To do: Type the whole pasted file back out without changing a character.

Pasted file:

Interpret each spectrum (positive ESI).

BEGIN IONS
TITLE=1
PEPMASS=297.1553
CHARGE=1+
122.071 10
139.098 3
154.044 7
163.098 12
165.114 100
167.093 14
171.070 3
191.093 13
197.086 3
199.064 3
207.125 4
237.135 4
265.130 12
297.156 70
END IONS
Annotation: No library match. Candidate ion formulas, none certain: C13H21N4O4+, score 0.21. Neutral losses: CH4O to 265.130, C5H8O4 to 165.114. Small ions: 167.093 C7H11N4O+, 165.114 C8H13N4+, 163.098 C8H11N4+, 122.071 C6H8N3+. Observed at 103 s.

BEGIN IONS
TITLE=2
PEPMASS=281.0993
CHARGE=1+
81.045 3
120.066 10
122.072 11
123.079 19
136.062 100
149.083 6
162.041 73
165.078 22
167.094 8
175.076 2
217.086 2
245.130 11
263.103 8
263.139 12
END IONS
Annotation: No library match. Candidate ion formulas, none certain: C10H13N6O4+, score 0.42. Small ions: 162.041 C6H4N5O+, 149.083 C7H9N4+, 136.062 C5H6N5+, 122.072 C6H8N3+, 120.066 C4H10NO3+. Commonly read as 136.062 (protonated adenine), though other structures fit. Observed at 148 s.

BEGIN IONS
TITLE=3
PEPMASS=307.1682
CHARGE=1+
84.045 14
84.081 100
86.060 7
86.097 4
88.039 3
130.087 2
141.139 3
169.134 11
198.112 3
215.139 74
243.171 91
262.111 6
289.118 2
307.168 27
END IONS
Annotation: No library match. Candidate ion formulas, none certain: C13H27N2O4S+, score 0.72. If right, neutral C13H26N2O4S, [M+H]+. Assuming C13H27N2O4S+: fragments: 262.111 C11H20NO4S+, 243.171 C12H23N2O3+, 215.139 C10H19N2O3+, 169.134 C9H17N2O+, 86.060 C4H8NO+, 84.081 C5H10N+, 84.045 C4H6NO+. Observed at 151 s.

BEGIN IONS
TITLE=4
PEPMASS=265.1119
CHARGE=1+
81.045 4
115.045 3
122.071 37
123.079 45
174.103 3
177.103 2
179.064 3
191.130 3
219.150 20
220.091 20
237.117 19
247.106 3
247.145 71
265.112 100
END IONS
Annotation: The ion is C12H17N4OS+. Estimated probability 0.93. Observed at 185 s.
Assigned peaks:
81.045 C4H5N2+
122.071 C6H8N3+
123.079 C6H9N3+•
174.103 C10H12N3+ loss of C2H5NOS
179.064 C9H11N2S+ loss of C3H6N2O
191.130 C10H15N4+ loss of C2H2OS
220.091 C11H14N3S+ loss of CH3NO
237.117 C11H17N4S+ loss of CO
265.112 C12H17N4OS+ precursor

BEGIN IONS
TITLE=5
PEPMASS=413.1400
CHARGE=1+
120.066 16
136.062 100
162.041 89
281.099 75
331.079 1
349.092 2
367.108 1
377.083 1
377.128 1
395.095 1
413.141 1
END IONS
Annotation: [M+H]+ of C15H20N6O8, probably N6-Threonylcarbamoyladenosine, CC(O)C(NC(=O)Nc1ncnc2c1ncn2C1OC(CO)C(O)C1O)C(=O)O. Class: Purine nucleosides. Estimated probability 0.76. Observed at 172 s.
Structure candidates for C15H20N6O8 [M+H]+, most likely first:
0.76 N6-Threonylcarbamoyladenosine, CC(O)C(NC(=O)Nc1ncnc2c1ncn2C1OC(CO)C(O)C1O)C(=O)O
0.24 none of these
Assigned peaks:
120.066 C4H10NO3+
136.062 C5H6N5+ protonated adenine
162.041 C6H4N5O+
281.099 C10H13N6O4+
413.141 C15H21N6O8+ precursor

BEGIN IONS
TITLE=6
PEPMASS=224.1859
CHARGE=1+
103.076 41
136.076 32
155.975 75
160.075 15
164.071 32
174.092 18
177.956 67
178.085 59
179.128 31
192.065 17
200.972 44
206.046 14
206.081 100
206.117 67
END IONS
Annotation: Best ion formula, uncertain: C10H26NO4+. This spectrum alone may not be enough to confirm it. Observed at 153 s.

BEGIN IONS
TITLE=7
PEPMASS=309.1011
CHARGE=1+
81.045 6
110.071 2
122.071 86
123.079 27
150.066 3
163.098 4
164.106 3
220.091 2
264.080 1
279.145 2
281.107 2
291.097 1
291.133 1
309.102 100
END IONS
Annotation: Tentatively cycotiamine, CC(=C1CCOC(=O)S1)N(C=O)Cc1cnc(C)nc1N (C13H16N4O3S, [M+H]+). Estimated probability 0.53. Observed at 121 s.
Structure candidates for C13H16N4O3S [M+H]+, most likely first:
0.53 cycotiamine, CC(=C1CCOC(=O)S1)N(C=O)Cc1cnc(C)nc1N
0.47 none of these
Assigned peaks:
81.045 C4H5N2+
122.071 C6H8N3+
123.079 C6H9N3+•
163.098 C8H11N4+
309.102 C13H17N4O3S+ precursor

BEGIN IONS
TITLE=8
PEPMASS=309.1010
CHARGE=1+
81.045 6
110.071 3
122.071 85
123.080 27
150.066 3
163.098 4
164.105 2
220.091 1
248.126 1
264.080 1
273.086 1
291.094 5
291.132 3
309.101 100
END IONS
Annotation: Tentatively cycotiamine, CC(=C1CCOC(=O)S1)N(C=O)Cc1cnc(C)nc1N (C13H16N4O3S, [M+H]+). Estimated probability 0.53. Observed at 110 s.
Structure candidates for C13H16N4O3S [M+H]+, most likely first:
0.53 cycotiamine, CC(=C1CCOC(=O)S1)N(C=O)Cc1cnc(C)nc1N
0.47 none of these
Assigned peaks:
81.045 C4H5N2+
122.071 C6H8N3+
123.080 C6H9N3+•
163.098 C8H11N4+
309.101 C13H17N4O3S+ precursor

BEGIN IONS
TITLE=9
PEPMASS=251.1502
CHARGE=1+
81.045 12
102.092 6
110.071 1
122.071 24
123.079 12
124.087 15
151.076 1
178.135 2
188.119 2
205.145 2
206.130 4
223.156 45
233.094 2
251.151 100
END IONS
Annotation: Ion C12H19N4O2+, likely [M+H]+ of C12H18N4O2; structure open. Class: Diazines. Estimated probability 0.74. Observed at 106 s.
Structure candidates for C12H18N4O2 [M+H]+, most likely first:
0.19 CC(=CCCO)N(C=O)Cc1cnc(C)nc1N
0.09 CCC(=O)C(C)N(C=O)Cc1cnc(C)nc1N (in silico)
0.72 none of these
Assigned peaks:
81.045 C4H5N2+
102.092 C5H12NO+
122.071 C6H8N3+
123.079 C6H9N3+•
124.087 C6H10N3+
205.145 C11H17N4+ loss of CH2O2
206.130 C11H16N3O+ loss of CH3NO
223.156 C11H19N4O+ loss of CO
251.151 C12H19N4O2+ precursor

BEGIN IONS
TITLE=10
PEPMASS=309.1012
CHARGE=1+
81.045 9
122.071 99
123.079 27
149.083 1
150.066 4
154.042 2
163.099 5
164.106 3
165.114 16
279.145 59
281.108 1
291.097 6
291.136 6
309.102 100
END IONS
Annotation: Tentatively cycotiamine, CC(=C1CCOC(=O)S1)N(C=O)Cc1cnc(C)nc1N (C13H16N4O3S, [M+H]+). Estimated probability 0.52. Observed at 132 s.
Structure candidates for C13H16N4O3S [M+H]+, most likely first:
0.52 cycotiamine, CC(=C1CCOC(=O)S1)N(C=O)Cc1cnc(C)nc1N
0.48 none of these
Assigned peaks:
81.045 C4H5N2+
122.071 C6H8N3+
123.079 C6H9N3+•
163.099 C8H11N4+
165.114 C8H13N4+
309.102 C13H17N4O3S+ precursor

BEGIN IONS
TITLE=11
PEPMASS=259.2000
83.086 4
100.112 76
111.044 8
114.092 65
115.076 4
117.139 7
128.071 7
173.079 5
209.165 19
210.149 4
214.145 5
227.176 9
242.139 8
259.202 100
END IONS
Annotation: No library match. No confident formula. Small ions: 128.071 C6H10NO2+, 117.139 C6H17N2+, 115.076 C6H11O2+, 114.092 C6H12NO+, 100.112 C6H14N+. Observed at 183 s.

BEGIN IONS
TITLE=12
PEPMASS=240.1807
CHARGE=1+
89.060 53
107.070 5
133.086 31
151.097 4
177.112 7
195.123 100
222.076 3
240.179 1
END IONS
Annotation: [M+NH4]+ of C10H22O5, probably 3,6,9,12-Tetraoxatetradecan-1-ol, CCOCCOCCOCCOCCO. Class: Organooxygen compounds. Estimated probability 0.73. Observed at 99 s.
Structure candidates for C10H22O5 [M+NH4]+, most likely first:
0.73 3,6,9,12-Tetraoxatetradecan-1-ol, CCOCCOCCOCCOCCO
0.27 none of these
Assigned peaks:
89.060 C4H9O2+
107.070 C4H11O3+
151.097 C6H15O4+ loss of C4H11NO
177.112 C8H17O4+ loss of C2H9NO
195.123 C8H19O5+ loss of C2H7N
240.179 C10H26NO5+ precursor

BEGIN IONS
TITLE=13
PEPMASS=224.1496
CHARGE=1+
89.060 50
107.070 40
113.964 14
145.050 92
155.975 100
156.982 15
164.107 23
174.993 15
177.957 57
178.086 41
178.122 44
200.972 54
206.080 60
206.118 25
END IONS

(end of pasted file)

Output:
Interpret each spectrum (positive ESI).

BEGIN IONS
TITLE=1
PEPMASS=297.1553
CHARGE=1+
122.071 10
139.098 3
154.044 7
163.098 12
165.114 100
167.093 14
171.070 3
191.093 13
197.086 3
199.064 3
207.125 4
237.135 4
265.130 12
297.156 70
END IONS
Annotation: No library match. Candidate ion formulas, none certain: C13H21N4O4+, score 0.21. Neutral losses: CH4O to 265.130, C5H8O4 to 165.114. Small ions: 167.093 C7H11N4O+, 165.114 C8H13N4+, 163.098 C8H11N4+, 122.071 C6H8N3+. Observed at 103 s.

BEGIN IONS
TITLE=2
PEPMASS=281.0993
CHARGE=1+
81.045 3
120.066 10
122.072 11
123.079 19
136.062 100
149.083 6
162.041 73
165.078 22
167.094 8
175.076 2
217.086 2
245.130 11
263.103 8
263.139 12
END IONS
Annotation: No library match. Candidate ion formulas, none certain: C10H13N6O4+, score 0.42. Small ions: 162.041 C6H4N5O+, 149.083 C7H9N4+, 136.062 C5H6N5+, 122.072 C6H8N3+, 120.066 C4H10NO3+. Commonly read as 136.062 (protonated adenine), though other structures fit. Observed at 148 s.

BEGIN IONS
TITLE=3
PEPMASS=307.1682
CHARGE=1+
84.045 14
84.081 100
86.060 7
86.097 4
88.039 3
130.087 2
141.139 3
169.134 11
198.112 3
215.139 74
243.171 91
262.111 6
289.118 2
307.168 27
END IONS
Annotation: No library match. Candidate ion formulas, none certain: C13H27N2O4S+, score 0.72. If right, neutral C13H26N2O4S, [M+H]+. Assuming C13H27N2O4S+: fragments: 262.111 C11H20NO4S+, 243.171 C12H23N2O3+, 215.139 C10H19N2O3+, 169.134 C9H17N2O+, 86.060 C4H8NO+, 84.081 C5H10N+, 84.045 C4H6NO+. Observed at 151 s.

BEGIN IONS
TITLE=4
PEPMASS=265.1119
CHARGE=1+
81.045 4
115.045 3
122.071 37
123.079 45
174.103 3
177.103 2
179.064 3
191.130 3
219.150 20
220.091 20
237.117 19
247.106 3
247.145 71
265.112 100
END IONS
Annotation: The ion is C12H17N4OS+. Estimated probability 0.93. Observed at 185 s.
Assigned peaks:
81.045 C4H5N2+
122.071 C6H8N3+
123.079 C6H9N3+•
174.103 C10H12N3+ loss of C2H5NOS
179.064 C9H11N2S+ loss of C3H6N2O
191.130 C10H15N4+ loss of C2H2OS
220.091 C11H14N3S+ loss of CH3NO
237.117 C11H17N4S+ loss of CO
265.112 C12H17N4OS+ precursor

BEGIN IONS
TITLE=5
PEPMASS=413.1400
CHARGE=1+
120.066 16
136.062 100
162.041 89
281.099 75
331.079 1
349.092 2
367.108 1
377.083 1
377.128 1
395.095 1
413.141 1
END IONS
Annotation: [M+H]+ of C15H20N6O8, probably N6-Threonylcarbamoyladenosine, CC(O)C(NC(=O)Nc1ncnc2c1ncn2C1OC(CO)C(O)C1O)C(=O)O. Class: Purine nucleosides. Estimated probability 0.76. Observed at 172 s.
Structure candidates for C15H20N6O8 [M+H]+, most likely first:
0.76 N6-Threonylcarbamoyladenosine, CC(O)C(NC(=O)Nc1ncnc2c1ncn2C1OC(CO)C(O)C1O)C(=O)O
0.24 none of these
Assigned peaks:
120.066 C4H10NO3+
136.062 C5H6N5+ protonated adenine
162.041 C6H4N5O+
281.099 C10H13N6O4+
413.141 C15H21N6O8+ precursor

BEGIN IONS
TITLE=6
PEPMASS=224.1859
CHARGE=1+
103.076 41
136.076 32
155.975 75
160.075 15
164.071 32
174.092 18
177.956 67
178.085 59
179.128 31
192.065 17
200.972 44
206.046 14
206.081 100
206.117 67
END IONS
Annotation: Best ion formula, uncertain: C10H26NO4+. This spectrum alone may not be enough to confirm it. Observed at 153 s.

BEGIN IONS
TITLE=7
PEPMASS=309.1011
CHARGE=1+
81.045 6
110.071 2
122.071 86
123.079 27
150.066 3
163.098 4
164.106 3
220.091 2
264.080 1
279.145 2
281.107 2
291.097 1
291.133 1
309.102 100
END IONS
Annotation: Tentatively cycotiamine, CC(=C1CCOC(=O)S1)N(C=O)Cc1cnc(C)nc1N (C13H16N4O3S, [M+H]+). Estimated probability 0.53. Observed at 121 s.
Structure candidates for C13H16N4O3S [M+H]+, most likely first:
0.53 cycotiamine, CC(=C1CCOC(=O)S1)N(C=O)Cc1cnc(C)nc1N
0.47 none of these
Assigned peaks:
81.045 C4H5N2+
122.071 C6H8N3+
123.079 C6H9N3+•
163.098 C8H11N4+
309.102 C13H17N4O3S+ precursor

BEGIN IONS
TITLE=8
PEPMASS=309.1010
CHARGE=1+
81.045 6
110.071 3
122.071 85
123.080 27
150.066 3
163.098 4
164.105 2
220.091 1
248.126 1
264.080 1
273.086 1
291.094 5
291.132 3
309.101 100
END IONS
Annotation: Tentatively cycotiamine, CC(=C1CCOC(=O)S1)N(C=O)Cc1cnc(C)nc1N (C13H16N4O3S, [M+H]+). Estimated probability 0.53. Observed at 110 s.
Structure candidates for C13H16N4O3S [M+H]+, most likely first:
0.53 cycotiamine, CC(=C1CCOC(=O)S1)N(C=O)Cc1cnc(C)nc1N
0.47 none of these
Assigned peaks:
81.045 C4H5N2+
122.071 C6H8N3+
123.080 C6H9N3+•
163.098 C8H11N4+
309.101 C13H17N4O3S+ precursor

BEGIN IONS
TITLE=9
PEPMASS=251.1502
CHARGE=1+
81.045 12
102.092 6
110.071 1
122.071 24
123.079 12
124.087 15
151.076 1
178.135 2
188.119 2
205.145 2
206.130 4
223.156 45
233.094 2
251.151 100
END IONS
Annotation: Ion C12H19N4O2+, likely [M+H]+ of C12H18N4O2; structure open. Class: Diazines. Estimated probability 0.74. Observed at 106 s.
Structure candidates for C12H18N4O2 [M+H]+, most likely first:
0.19 CC(=CCCO)N(C=O)Cc1cnc(C)nc1N
0.09 CCC(=O)C(C)N(C=O)Cc1cnc(C)nc1N (in silico)
0.72 none of these
Assigned peaks:
81.045 C4H5N2+
102.092 C5H12NO+
122.071 C6H8N3+
123.079 C6H9N3+•
124.087 C6H10N3+
205.145 C11H17N4+ loss of CH2O2
206.130 C11H16N3O+ loss of CH3NO
223.156 C11H19N4O+ loss of CO
251.151 C12H19N4O2+ precursor

BEGIN IONS
TITLE=10
PEPMASS=309.1012
CHARGE=1+
81.045 9
122.071 99
123.079 27
149.083 1
150.066 4
154.042 2
163.099 5
164.106 3
165.114 16
279.145 59
281.108 1
291.097 6
291.136 6
309.102 100
END IONS
Annotation: Tentatively cycotiamine, CC(=C1CCOC(=O)S1)N(C=O)Cc1cnc(C)nc1N (C13H16N4O3S, [M+H]+). Estimated probability 0.52. Observed at 132 s.
Structure candidates for C13H16N4O3S [M+H]+, most likely first:
0.52 cycotiamine, CC(=C1CCOC(=O)S1)N(C=O)Cc1cnc(C)nc1N
0.48 none of these
Assigned peaks:
81.045 C4H5N2+
122.071 C6H8N3+
123.079 C6H9N3+•
163.099 C8H11N4+
165.114 C8H13N4+
309.102 C13H17N4O3S+ precursor

BEGIN IONS
TITLE=11
PEPMASS=259.2000
83.086 4
100.112 76
111.044 8
114.092 65
115.076 4
117.139 7
128.071 7
173.079 5
209.165 19
210.149 4
214.145 5
227.176 9
242.139 8
259.202 100
END IONS
Annotation: No library match. No confident formula. Small ions: 128.071 C6H10NO2+, 117.139 C6H17N2+, 115.076 C6H11O2+, 114.092 C6H12NO+, 100.112 C6H14N+. Observed at 183 s.

BEGIN IONS
TITLE=12
PEPMASS=240.1807
CHARGE=1+
89.060 53
107.070 5
133.086 31
151.097 4
177.112 7
195.123 100
222.076 3
240.179 1
END IONS
Annotation: [M+NH4]+ of C10H22O5, probably 3,6,9,12-Tetraoxatetradecan-1-ol, CCOCCOCCOCCOCCO. Class: Organooxygen compounds. Estimated probability 0.73. Observed at 99 s.
Structure candidates for C10H22O5 [M+NH4]+, most likely first:
0.73 3,6,9,12-Tetraoxatetradecan-1-ol, CCOCCOCCOCCOCCO
0.27 none of these
Assigned peaks:
89.060 C4H9O2+
107.070 C4H11O3+
151.097 C6H15O4+ loss of C4H11NO
177.112 C8H17O4+ loss of C2H9NO
195.123 C8H19O5+ loss of C2H7N
240.179 C10H26NO5+ precursor

BEGIN IONS
TITLE=13
PEPMASS=224.1496
CHARGE=1+
89.060 50
107.070 40
113.964 14
145.050 92
155.975 100
156.982 15
164.107 23
174.993 15
177.957 57
178.086 41
178.122 44
200.972 54
206.080 60
206.118 25
END IONS